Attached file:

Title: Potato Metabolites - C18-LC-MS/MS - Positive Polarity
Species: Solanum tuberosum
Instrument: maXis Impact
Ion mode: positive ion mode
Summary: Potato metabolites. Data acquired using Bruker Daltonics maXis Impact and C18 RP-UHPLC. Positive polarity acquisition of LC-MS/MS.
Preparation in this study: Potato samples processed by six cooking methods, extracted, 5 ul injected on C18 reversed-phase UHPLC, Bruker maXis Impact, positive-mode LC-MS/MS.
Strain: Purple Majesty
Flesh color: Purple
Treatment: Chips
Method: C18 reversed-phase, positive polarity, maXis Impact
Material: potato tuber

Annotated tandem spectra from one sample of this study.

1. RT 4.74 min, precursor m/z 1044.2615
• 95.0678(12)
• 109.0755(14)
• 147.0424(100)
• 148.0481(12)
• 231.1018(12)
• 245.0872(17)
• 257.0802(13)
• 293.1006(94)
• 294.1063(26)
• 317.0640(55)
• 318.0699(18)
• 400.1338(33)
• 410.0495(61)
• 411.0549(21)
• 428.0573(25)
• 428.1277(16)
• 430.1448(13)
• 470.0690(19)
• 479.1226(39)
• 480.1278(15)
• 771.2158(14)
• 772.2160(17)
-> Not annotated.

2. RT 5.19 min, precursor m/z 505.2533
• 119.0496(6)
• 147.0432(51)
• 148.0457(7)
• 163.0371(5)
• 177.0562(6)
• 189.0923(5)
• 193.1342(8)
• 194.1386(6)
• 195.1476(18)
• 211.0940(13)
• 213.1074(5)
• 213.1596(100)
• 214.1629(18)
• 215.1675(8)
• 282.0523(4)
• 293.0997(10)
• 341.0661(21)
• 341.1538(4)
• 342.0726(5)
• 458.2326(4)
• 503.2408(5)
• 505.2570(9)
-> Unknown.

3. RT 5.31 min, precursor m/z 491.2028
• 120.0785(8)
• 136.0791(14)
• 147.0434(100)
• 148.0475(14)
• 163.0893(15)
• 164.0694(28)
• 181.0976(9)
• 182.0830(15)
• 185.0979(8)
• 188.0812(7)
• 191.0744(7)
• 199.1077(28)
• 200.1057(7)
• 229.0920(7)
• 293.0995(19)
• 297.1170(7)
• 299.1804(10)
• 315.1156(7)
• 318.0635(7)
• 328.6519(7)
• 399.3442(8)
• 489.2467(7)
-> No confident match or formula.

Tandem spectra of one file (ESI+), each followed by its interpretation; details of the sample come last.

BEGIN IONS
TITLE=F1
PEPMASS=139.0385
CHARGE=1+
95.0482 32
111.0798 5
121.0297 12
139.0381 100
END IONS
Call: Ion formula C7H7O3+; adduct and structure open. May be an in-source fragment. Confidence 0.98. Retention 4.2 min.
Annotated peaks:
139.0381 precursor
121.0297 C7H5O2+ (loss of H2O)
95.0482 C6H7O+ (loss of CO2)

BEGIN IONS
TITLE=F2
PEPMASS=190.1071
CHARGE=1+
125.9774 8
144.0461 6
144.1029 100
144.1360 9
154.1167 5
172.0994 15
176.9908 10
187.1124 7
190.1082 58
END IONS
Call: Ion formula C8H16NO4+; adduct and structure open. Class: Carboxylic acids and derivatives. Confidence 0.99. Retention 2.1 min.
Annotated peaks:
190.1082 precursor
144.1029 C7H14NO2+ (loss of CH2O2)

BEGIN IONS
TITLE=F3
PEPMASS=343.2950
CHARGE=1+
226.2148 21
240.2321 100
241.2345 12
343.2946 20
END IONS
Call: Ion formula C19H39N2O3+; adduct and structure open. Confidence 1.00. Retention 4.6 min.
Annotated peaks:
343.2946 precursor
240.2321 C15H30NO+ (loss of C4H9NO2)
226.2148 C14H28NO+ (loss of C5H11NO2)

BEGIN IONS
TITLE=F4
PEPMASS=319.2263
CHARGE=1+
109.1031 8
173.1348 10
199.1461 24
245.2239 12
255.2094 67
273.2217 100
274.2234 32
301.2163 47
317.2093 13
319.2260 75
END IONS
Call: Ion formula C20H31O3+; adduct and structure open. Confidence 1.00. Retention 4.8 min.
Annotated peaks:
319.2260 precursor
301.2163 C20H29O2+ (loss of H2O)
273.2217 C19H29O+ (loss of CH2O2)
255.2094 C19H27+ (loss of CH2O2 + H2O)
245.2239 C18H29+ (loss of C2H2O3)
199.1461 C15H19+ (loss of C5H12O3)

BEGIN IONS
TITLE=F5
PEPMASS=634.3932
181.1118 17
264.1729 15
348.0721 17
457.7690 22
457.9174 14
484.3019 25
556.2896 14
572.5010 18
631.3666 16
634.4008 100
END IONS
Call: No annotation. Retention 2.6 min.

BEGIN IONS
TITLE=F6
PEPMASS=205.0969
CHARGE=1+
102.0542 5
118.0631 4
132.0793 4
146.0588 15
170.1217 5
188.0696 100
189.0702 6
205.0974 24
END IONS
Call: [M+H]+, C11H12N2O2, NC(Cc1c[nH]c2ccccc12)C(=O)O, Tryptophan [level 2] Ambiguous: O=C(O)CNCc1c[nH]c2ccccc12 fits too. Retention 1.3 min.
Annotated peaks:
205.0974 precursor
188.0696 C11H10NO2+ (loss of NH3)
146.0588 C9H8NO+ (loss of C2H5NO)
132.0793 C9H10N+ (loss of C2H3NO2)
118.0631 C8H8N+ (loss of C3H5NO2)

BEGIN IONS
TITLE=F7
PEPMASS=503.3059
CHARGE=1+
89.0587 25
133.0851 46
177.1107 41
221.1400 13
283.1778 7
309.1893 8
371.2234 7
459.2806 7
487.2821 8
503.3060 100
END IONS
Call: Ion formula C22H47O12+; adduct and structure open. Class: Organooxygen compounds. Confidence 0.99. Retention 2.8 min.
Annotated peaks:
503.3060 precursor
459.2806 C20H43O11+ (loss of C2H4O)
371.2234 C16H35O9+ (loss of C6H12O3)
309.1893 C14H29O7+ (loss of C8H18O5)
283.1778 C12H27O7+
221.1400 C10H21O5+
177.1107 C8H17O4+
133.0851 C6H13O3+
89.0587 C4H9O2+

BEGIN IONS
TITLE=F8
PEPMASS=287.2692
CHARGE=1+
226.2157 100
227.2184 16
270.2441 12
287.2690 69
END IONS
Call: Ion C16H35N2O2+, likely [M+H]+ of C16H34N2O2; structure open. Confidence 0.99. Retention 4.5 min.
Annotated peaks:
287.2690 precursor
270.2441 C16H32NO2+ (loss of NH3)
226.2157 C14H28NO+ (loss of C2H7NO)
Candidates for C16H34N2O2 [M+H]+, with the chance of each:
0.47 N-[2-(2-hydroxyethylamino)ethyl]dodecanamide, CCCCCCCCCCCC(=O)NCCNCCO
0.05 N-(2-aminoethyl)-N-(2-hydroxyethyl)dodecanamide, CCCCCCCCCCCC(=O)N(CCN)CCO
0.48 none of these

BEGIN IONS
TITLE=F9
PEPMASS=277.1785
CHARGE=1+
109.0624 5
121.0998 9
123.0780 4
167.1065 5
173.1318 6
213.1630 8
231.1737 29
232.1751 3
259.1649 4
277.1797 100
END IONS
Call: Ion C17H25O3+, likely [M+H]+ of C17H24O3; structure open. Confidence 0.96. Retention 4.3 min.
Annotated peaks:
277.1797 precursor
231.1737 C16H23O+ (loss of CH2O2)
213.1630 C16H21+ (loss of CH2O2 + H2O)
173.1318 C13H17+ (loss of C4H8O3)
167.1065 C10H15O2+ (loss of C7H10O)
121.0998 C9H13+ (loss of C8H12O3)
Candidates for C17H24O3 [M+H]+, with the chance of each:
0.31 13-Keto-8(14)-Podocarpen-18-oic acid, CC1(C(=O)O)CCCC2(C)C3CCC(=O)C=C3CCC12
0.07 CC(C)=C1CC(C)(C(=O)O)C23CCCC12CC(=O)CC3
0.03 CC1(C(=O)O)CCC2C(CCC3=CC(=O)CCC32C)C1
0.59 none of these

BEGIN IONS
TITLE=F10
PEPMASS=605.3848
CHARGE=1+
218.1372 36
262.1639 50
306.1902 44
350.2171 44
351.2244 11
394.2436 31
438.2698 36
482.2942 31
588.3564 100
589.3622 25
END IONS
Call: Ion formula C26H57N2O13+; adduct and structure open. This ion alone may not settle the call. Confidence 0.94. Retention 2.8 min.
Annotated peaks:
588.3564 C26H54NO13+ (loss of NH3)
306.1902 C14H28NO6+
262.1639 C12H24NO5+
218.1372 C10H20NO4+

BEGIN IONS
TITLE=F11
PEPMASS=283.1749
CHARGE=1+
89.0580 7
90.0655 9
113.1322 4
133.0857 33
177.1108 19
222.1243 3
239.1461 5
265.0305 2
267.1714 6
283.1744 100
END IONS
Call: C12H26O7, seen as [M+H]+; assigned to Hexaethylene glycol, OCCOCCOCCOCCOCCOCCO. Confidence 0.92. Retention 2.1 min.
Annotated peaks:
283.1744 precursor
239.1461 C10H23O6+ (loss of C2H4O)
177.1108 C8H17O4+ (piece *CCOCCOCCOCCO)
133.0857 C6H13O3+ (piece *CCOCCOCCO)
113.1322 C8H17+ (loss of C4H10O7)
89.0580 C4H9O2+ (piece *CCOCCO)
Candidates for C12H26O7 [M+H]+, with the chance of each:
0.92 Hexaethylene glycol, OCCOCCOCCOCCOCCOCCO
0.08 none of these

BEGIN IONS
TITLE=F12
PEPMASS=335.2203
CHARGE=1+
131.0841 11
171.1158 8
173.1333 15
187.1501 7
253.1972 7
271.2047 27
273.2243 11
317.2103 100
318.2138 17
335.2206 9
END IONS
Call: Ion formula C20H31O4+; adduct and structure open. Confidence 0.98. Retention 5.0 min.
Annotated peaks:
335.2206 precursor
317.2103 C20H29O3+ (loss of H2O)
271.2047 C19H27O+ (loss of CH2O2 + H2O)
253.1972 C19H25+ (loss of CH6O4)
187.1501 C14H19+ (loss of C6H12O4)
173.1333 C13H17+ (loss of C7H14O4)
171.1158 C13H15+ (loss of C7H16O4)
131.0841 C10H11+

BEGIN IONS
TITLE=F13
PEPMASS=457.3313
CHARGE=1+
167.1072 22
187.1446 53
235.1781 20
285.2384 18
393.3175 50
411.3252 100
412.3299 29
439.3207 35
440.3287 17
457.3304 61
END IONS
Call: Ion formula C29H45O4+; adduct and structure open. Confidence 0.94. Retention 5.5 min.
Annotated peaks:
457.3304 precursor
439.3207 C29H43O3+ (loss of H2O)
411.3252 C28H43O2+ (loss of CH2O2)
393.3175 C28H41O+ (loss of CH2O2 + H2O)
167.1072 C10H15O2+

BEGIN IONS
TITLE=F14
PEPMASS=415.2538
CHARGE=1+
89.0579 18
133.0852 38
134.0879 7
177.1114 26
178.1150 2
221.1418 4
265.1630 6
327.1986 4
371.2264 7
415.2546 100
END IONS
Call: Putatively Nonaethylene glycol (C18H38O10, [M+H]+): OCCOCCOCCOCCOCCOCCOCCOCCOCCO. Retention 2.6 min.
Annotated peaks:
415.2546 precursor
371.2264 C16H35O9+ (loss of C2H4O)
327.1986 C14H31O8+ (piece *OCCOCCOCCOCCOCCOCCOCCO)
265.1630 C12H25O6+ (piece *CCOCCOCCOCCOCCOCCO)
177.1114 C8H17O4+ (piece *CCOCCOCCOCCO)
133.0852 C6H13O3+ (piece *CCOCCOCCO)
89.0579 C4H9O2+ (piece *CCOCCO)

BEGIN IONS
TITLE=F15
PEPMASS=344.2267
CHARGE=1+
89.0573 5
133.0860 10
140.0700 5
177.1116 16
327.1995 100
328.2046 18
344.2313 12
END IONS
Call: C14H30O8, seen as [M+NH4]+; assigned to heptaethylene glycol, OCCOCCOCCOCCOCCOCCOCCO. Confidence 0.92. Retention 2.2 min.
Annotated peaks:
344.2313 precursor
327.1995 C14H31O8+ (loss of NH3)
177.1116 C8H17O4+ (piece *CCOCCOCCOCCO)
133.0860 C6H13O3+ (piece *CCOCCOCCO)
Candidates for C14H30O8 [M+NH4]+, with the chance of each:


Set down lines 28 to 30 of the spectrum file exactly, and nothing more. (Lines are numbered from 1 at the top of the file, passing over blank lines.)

• 428.0573(25)
• 428.1277(16)
• 430.1448(13)